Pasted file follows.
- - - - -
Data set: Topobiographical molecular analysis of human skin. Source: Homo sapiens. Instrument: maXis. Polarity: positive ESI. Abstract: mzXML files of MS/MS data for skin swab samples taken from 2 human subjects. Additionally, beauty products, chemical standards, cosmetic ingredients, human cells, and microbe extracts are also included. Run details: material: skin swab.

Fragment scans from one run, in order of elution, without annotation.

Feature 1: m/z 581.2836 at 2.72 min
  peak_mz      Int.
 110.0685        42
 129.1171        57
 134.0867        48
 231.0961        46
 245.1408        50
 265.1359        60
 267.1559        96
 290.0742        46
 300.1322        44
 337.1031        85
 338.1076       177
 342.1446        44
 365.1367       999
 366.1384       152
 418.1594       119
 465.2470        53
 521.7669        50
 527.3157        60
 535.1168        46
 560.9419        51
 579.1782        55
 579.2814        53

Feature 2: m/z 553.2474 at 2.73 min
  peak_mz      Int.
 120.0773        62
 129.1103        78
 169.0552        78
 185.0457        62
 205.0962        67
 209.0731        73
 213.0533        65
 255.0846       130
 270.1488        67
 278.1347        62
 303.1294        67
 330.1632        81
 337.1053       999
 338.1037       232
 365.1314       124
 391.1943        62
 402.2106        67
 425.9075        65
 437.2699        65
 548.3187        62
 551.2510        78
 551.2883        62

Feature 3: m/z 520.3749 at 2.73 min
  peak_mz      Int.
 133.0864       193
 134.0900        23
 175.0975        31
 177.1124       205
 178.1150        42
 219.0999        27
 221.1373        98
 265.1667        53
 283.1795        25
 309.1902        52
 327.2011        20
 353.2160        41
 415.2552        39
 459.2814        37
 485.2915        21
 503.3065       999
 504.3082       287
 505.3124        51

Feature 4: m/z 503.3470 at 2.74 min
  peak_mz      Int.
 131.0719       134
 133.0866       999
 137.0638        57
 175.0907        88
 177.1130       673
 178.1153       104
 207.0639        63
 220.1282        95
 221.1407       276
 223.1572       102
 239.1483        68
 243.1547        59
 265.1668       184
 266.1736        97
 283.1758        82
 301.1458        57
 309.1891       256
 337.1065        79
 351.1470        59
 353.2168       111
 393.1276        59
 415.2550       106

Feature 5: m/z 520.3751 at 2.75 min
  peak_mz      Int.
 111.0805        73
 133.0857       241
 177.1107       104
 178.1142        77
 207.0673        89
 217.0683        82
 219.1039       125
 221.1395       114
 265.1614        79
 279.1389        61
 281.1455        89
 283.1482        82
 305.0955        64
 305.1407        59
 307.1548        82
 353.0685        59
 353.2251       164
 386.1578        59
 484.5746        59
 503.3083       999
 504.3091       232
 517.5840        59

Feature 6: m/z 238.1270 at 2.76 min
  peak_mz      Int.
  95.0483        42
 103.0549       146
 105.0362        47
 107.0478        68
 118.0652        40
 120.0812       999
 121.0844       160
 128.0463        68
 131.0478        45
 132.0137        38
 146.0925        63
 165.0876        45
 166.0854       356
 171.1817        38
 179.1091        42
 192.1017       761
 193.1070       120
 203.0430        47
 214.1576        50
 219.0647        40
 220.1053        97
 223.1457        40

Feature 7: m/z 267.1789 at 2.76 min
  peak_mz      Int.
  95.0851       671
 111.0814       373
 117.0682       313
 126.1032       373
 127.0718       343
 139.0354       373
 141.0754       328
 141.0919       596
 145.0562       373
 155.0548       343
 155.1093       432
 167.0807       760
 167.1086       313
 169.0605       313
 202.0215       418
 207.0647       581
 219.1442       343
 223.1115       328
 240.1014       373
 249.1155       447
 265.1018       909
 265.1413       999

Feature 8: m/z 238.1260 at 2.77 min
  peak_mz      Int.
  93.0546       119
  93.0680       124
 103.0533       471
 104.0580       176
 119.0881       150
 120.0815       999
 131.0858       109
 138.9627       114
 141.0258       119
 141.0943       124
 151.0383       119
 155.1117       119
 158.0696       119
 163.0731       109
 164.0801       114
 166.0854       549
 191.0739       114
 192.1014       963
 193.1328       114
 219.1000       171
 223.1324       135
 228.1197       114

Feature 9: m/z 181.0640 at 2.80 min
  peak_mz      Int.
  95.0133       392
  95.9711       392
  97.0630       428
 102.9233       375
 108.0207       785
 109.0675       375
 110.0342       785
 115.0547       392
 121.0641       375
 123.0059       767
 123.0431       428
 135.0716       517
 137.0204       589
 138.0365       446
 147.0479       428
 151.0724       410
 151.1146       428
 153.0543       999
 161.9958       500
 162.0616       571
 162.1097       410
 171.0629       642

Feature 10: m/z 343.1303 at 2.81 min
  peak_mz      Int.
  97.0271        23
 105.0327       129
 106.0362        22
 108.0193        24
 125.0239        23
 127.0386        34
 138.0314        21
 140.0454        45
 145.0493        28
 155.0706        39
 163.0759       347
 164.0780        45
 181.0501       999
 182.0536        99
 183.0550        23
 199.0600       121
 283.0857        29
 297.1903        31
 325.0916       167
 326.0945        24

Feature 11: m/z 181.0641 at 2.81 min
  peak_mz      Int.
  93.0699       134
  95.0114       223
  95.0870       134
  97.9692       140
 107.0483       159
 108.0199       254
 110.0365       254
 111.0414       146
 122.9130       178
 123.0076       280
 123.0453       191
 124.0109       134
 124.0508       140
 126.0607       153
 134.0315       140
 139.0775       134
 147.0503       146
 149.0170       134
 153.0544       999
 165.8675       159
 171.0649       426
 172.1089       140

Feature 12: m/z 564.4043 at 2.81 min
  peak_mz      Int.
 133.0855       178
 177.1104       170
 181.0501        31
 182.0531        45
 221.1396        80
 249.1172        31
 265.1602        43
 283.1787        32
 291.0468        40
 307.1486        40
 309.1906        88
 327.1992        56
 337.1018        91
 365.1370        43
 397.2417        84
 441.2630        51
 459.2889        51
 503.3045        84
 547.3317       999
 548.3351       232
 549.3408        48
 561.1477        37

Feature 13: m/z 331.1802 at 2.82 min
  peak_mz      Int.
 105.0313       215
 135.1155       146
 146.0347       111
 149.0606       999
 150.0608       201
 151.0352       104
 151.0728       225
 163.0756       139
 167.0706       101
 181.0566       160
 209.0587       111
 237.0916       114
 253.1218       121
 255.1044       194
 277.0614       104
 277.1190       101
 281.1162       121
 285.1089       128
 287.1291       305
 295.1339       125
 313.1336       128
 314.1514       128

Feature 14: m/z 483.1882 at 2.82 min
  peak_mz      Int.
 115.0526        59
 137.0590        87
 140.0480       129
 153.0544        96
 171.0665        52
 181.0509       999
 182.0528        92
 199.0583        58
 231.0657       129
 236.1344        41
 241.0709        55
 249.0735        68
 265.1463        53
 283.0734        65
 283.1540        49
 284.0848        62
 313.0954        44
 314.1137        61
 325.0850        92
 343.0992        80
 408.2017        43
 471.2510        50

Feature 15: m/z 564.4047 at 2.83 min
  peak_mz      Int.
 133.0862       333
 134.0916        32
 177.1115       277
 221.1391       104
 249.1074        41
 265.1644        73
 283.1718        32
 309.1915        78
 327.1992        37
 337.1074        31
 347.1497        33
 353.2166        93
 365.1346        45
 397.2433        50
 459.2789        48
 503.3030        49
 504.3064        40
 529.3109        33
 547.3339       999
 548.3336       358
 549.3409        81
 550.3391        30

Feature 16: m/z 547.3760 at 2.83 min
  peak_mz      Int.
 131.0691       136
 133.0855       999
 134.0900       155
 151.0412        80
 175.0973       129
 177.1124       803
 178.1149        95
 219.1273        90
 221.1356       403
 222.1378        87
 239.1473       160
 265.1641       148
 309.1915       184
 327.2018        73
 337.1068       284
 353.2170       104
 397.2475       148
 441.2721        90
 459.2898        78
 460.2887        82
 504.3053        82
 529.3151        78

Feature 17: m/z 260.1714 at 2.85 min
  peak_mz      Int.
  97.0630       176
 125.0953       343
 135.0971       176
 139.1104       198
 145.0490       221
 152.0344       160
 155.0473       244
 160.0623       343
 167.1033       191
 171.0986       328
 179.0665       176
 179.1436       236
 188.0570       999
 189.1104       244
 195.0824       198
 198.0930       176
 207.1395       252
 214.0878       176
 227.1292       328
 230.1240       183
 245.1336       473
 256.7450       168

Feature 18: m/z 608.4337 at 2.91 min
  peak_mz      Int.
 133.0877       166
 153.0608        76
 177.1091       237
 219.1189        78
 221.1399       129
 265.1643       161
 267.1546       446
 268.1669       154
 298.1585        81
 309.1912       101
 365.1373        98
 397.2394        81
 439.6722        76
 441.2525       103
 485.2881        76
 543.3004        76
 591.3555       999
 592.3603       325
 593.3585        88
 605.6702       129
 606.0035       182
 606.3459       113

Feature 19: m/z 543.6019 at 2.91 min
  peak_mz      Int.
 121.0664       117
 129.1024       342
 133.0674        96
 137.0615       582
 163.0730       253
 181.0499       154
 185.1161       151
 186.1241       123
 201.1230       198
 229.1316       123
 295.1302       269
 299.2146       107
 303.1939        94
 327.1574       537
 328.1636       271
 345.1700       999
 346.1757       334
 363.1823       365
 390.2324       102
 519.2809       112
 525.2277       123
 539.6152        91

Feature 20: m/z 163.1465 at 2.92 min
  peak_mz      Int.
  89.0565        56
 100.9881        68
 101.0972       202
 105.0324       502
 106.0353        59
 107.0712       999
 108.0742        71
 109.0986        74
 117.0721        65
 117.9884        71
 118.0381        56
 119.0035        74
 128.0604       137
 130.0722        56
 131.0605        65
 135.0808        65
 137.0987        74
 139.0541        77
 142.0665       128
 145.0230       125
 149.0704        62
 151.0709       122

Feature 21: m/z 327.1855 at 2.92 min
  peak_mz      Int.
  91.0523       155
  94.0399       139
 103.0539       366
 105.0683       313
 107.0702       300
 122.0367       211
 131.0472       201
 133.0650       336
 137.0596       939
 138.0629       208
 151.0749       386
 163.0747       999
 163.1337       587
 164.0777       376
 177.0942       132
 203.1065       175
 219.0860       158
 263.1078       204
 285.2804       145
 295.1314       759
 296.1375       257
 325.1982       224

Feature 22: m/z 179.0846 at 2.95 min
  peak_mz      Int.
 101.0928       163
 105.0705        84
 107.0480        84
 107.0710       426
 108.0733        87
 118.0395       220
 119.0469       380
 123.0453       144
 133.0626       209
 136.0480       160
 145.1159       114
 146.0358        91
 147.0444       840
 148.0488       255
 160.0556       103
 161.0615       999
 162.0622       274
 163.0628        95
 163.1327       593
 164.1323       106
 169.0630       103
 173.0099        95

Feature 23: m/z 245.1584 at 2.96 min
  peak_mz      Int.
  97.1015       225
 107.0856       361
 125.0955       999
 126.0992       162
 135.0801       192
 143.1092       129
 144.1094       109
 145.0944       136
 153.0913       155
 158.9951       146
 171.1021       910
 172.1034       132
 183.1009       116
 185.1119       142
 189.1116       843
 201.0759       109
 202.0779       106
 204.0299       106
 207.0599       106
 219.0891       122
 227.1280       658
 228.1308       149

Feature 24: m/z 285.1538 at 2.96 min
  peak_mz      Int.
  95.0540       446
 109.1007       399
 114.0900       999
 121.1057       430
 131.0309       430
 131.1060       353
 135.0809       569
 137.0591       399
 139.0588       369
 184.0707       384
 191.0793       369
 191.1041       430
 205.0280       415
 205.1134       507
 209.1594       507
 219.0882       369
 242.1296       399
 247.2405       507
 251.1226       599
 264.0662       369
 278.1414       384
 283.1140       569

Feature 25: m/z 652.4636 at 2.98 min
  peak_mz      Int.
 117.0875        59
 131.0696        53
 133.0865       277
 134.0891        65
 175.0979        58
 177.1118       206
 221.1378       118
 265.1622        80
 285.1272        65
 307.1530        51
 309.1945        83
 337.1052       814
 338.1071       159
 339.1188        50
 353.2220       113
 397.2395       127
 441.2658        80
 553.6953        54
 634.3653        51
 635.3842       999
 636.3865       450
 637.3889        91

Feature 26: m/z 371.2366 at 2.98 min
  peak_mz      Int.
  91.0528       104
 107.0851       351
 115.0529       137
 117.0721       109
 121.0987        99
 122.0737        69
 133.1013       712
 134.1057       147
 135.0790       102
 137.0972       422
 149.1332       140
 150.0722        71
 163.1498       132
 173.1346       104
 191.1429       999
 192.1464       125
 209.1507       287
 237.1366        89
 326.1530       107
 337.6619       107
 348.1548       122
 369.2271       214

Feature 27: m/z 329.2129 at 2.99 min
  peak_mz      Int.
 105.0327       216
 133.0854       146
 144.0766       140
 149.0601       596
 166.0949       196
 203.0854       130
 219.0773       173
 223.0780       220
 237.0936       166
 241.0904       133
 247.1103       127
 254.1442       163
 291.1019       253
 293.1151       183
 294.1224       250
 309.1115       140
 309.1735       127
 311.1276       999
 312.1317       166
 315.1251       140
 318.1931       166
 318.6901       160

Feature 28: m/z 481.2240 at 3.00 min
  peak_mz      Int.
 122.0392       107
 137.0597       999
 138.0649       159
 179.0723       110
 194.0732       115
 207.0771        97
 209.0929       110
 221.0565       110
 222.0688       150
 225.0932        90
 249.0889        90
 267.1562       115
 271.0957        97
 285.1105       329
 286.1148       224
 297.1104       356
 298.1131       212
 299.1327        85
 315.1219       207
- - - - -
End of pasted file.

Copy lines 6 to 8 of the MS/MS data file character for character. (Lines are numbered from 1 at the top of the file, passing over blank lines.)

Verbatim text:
 129.1171        57
 134.0867        48
 231.0961        46